Thursday, April 26, 2007

Indirect Salvation

More interesting quotes on the recent change in position on “limbo” by the Catholic Church (from Catholic News):

More specifically, the commission said the theological tradition of the past, specifically the Augustinian tradition, seems to have a "restricted conception of the universality of God's saving will."

That's an extremely sensitive issue today, one that goes beyond the fate of unbaptized babies and has implications for the church's relations with non-Christian religions.

The new document repeats traditional Catholic teaching that all salvation is through Christ and has a relationship with the church. But it emphasizes more than once that God's saving ways are ultimately mysterious and that the holiness that resides in the church can reach people outside "the visible bounds of the church."

I remember a few months ago one of the Catholic commenters here said on another blog that he would try to pray me into heaven. The implication was that I wouldn’t get there on my own non-Catholic faith, but somehow his own prayers might do the trick.

I found that whole notion very odd coming from people who say that the only way to heaven is through Christ. The quote above (and other things I have read) are putting things in perspective for me.

Apparently the “holiness” of the Catholic Church can save those without direct faith in Christ. It is an indirect salvation through Christ it seems. I am still trying to find that idea in my Bible.

This quote from the same article is also quite interesting:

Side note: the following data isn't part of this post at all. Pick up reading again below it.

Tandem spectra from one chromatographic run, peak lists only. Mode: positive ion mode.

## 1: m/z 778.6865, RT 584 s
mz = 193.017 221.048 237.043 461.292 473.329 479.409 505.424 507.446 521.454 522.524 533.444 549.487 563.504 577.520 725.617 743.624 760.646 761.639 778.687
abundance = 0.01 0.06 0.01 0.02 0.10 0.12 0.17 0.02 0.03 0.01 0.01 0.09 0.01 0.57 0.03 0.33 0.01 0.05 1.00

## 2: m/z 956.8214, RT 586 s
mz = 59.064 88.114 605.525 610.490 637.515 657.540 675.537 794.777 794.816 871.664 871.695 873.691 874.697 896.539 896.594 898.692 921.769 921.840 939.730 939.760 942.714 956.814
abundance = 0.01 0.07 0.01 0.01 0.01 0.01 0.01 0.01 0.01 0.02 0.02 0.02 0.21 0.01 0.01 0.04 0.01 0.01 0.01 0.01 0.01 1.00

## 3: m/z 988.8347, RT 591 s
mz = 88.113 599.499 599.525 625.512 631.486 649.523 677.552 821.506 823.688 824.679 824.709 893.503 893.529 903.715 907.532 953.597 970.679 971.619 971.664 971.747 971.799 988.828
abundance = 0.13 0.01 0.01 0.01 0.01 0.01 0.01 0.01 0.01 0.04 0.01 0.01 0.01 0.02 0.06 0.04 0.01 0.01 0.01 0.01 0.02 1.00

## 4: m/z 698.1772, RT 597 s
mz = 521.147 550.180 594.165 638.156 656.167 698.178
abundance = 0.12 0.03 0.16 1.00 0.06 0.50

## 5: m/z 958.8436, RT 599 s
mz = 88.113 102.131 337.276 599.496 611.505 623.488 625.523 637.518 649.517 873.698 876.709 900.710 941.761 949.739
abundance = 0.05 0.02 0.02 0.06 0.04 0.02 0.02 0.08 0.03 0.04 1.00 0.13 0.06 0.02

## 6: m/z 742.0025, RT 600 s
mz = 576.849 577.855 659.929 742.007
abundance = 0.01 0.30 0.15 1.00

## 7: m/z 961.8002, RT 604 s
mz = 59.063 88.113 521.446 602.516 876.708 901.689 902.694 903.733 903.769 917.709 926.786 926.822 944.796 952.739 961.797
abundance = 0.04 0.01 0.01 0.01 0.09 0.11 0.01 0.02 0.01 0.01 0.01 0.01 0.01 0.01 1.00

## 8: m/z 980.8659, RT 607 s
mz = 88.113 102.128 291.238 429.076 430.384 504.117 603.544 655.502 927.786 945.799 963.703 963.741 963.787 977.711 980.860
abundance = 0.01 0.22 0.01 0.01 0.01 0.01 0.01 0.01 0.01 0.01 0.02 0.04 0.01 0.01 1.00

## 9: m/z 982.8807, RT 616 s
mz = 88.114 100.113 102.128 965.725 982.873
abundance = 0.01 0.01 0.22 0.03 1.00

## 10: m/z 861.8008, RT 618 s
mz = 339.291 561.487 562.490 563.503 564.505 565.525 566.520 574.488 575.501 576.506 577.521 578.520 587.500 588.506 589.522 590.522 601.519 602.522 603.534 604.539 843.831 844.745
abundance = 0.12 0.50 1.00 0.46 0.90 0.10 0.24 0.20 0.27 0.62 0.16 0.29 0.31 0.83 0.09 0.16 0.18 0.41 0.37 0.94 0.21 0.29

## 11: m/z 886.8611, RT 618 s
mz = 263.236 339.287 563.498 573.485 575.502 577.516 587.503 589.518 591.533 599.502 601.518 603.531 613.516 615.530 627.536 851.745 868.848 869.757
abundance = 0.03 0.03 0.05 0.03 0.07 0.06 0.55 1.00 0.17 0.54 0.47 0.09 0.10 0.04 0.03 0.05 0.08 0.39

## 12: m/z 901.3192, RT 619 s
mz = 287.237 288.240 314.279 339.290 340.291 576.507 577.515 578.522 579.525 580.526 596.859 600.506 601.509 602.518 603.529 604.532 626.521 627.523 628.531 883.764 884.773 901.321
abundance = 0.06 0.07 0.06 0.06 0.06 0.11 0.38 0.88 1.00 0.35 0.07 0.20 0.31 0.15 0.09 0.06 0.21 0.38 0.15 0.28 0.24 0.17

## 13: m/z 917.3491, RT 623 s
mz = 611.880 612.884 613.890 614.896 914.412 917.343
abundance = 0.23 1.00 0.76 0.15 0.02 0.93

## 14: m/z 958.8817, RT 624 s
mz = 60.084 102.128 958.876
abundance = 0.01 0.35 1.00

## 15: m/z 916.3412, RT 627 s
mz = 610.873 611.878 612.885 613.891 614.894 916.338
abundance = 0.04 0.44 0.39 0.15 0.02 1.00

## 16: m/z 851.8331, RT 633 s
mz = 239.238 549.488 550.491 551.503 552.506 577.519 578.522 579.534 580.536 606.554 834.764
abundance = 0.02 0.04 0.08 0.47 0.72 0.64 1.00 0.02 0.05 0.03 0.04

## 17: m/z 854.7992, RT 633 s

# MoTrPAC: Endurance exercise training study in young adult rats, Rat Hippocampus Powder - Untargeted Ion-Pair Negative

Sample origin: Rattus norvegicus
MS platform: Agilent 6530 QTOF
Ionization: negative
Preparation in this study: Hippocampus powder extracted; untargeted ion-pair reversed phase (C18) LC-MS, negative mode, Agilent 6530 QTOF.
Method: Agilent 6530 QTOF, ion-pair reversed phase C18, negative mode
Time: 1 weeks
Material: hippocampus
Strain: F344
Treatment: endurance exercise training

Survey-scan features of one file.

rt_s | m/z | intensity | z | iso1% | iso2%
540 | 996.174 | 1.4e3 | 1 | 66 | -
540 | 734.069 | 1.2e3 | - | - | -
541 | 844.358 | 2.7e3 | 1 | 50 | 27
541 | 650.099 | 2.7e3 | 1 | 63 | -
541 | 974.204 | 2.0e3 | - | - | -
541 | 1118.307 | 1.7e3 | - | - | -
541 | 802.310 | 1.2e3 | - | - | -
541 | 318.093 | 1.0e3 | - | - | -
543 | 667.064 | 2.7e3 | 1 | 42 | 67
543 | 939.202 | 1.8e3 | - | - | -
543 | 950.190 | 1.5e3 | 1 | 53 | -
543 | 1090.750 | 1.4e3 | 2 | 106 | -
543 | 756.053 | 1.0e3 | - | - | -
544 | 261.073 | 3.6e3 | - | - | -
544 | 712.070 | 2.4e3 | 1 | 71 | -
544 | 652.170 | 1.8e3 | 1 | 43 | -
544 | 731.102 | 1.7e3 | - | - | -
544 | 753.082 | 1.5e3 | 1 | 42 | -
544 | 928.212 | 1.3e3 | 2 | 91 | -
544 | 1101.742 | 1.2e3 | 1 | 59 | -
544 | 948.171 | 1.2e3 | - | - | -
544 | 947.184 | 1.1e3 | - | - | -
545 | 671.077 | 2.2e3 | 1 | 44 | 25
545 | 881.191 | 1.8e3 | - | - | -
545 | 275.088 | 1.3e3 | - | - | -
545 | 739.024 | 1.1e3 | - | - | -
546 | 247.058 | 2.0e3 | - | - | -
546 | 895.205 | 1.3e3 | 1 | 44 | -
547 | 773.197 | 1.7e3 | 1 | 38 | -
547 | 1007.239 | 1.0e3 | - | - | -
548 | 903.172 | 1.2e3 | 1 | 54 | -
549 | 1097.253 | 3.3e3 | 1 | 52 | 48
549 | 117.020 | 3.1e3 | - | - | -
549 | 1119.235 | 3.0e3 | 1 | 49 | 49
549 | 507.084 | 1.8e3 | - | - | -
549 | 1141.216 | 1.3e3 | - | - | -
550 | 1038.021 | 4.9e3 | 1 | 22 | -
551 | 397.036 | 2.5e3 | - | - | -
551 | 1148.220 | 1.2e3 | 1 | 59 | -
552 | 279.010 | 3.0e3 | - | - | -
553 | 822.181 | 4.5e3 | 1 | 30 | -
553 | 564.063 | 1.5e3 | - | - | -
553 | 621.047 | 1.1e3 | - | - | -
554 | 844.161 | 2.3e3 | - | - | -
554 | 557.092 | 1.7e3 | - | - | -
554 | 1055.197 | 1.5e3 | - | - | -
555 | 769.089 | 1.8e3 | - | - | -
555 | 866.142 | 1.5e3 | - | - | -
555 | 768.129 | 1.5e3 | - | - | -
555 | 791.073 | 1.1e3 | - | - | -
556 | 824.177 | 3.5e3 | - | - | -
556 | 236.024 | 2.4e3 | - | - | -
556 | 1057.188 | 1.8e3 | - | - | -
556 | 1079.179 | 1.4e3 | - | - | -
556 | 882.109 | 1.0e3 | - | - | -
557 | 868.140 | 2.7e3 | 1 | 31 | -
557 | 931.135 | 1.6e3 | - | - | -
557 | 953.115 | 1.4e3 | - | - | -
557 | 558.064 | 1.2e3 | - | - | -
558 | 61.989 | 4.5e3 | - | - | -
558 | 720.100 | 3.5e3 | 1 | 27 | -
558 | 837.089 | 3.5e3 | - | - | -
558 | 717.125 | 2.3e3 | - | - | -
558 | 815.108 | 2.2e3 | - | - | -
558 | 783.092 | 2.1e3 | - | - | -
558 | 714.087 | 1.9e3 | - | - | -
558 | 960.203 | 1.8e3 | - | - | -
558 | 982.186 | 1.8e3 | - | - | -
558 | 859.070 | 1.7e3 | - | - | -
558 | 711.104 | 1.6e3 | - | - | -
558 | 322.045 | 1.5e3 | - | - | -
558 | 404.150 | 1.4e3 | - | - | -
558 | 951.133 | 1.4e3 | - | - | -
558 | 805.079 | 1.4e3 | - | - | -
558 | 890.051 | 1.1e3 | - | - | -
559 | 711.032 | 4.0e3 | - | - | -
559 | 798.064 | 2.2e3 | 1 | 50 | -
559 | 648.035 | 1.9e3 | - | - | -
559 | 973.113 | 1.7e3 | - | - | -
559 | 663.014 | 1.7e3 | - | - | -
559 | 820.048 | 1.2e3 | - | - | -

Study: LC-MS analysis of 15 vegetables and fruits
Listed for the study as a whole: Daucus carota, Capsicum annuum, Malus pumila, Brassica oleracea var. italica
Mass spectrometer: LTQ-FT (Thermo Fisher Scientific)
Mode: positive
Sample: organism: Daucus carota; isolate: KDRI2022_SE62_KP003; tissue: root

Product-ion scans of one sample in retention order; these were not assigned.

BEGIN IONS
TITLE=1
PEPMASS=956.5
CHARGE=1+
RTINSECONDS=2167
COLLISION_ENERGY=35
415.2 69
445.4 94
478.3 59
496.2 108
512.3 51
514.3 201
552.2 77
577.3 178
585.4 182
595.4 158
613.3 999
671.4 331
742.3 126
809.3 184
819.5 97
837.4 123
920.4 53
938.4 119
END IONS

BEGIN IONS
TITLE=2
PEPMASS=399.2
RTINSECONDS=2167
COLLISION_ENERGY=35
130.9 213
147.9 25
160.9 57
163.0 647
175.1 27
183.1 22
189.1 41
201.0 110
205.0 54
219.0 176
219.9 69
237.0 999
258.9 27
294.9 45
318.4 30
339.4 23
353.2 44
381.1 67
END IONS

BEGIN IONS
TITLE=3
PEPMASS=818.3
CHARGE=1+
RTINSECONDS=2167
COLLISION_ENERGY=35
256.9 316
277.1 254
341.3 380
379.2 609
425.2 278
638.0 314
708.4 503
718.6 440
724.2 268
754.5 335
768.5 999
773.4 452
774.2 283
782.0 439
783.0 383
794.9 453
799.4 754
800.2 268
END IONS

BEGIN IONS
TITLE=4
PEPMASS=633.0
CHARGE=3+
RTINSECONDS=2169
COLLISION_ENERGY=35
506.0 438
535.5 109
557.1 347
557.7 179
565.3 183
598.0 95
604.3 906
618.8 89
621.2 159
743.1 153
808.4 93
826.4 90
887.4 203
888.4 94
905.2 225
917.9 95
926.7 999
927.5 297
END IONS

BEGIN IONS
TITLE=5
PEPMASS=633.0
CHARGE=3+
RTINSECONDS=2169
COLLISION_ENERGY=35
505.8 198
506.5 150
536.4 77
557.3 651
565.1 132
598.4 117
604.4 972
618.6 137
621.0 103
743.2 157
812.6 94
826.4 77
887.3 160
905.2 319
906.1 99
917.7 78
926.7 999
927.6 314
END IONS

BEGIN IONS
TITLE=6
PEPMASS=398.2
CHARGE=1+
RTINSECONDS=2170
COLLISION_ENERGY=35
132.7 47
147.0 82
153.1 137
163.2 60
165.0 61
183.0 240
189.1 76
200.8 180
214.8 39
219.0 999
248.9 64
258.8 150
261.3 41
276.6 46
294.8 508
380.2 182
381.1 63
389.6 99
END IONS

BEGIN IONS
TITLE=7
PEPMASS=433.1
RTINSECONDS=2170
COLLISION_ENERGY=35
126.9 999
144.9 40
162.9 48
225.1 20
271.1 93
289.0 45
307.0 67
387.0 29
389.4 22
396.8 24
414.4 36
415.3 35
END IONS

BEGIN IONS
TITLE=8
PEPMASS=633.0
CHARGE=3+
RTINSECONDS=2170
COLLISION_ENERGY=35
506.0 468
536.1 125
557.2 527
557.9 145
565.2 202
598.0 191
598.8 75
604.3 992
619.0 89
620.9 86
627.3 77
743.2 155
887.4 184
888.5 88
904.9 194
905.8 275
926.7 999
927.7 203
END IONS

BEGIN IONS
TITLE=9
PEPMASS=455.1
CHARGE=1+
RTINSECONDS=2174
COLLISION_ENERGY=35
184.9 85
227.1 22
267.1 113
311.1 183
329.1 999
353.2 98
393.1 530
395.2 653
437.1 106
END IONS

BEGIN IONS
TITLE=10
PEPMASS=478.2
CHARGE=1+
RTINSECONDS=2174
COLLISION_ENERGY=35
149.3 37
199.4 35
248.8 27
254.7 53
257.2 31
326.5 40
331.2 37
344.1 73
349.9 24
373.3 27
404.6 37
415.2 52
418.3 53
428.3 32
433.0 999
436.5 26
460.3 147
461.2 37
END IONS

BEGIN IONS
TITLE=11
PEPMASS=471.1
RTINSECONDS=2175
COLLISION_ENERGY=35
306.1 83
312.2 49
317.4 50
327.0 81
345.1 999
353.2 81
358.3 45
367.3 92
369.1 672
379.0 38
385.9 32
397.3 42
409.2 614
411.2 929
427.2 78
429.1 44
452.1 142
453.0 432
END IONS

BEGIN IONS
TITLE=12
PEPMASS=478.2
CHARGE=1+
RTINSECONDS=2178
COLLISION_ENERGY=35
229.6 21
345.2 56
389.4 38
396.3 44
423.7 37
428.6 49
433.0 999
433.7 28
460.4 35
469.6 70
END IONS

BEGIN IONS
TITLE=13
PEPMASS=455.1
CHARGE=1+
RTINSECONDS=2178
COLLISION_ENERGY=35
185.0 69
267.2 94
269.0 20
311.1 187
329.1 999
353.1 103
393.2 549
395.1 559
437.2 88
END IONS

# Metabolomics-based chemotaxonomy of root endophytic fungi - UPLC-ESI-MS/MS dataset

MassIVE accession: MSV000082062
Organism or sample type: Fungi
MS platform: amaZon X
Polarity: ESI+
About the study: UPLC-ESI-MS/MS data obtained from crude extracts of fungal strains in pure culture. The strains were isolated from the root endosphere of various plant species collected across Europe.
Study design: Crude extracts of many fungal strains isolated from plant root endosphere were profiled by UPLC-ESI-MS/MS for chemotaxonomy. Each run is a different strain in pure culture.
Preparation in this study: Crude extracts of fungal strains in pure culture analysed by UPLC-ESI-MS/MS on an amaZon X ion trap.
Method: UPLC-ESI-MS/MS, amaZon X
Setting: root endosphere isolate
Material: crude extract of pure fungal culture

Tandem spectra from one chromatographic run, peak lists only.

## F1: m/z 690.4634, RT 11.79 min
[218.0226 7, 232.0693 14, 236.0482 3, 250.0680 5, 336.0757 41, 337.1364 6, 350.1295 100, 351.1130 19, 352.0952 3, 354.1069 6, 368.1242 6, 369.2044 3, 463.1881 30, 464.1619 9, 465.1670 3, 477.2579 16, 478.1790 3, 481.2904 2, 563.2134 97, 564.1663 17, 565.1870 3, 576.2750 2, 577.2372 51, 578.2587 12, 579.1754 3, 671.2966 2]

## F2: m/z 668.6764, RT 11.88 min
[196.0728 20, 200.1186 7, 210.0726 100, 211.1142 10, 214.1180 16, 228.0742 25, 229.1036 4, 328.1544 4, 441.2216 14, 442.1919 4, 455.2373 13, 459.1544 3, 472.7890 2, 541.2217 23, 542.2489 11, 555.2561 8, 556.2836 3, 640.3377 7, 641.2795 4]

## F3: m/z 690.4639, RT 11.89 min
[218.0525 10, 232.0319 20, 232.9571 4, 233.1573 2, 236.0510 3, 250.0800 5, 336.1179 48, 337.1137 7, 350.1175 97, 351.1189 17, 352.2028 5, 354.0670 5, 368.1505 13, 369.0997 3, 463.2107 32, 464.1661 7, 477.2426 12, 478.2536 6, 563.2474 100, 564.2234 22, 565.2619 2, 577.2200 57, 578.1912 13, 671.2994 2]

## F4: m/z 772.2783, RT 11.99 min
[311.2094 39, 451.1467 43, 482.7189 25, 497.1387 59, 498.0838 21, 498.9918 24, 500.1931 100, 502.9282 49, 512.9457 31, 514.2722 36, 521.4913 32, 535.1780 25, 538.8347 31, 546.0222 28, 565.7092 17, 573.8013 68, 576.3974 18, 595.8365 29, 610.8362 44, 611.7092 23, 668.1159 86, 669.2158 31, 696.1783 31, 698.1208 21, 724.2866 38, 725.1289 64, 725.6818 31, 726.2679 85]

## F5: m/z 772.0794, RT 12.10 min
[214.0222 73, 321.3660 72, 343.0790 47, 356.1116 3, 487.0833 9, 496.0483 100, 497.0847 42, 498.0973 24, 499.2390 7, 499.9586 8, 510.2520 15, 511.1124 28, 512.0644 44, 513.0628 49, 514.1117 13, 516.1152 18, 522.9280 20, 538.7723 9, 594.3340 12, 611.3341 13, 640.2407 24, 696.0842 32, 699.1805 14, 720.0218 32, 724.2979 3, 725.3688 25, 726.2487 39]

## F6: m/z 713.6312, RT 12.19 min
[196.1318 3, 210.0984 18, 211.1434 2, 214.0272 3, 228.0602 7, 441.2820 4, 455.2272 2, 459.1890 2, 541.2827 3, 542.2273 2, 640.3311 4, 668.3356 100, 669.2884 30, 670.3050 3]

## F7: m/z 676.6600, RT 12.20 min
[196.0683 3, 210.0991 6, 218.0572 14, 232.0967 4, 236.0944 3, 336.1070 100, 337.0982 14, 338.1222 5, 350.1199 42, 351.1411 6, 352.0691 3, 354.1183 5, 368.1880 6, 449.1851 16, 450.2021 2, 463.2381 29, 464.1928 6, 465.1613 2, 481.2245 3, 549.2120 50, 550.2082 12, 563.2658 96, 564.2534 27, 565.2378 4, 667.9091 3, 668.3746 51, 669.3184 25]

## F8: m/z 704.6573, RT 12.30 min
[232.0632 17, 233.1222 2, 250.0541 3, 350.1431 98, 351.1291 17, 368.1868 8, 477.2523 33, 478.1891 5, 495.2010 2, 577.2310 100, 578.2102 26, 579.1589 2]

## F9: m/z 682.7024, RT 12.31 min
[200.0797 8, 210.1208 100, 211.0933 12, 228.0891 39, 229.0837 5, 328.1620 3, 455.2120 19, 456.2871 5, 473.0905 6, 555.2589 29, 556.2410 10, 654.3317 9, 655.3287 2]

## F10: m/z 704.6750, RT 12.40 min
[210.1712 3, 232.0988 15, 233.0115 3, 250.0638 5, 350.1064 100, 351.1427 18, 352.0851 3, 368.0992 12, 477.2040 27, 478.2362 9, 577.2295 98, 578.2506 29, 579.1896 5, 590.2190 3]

To support its conclusions on limbo, the theological commission's document also cited the need for the church to read the "signs of the times" in order to better understand the Gospel.

In unusual detail, it listed several such signs that support the idea of hope for the salvation of unbaptized infants: the warfare and turmoil of the international scene and the church's awareness of its mission as a bearer of hope; greater emphasis on God's love and mercy in a world of suffering people; renewed concern for the welfare of infants in societies that are scandalized by the suffering of children; and increased dialogue with people of other faiths, which encourages the church to have greater appreciation for the "manifold and mysterious ways of God."

I wonder what "people of other faiths" have to offer? Another way to heaven? In light of the RCC's stance on salvation of Muslims, I think that is exactly what is implied.

And using the "signs of the times" to interpret biblical truths??!!I believe that the truth of God’s Word is the only compass we have in this fallen world and we need to proclaim that one and only truth to the world. Finding truth in the fallen world to apply to the Gospel is a scary, scary thought.

Sunday, April 22, 2007


This news article has an interesting quote:

“"Parents who are mourning the death of their child are no longer going to be burdened with the added guilt of not having gotten their child baptized," said the Rev. Thomas Reese, a senior fellow at the Woodstock Theological Center at Georgetown University.

He said the document also had implications for non-Christians, since it could be seen as suggesting that non-baptized adults could go to heaven if they led a good life.

"I think it shows that Benedict is trying to balance his view of Jesus as being central as the savior of the world ... but at the same time not saying what the Evangelicals say, that anyone who doesn't accept Jesus is going to hell," he said in a phone interview.”

So much for “I am the way, and the truth, and the life. No one comes to the Father except through me”.

I guess what wasn’t written down but was captured under “tradition” was that Jesus had his fingers crossed when he said that and told his disciples “to just be good”.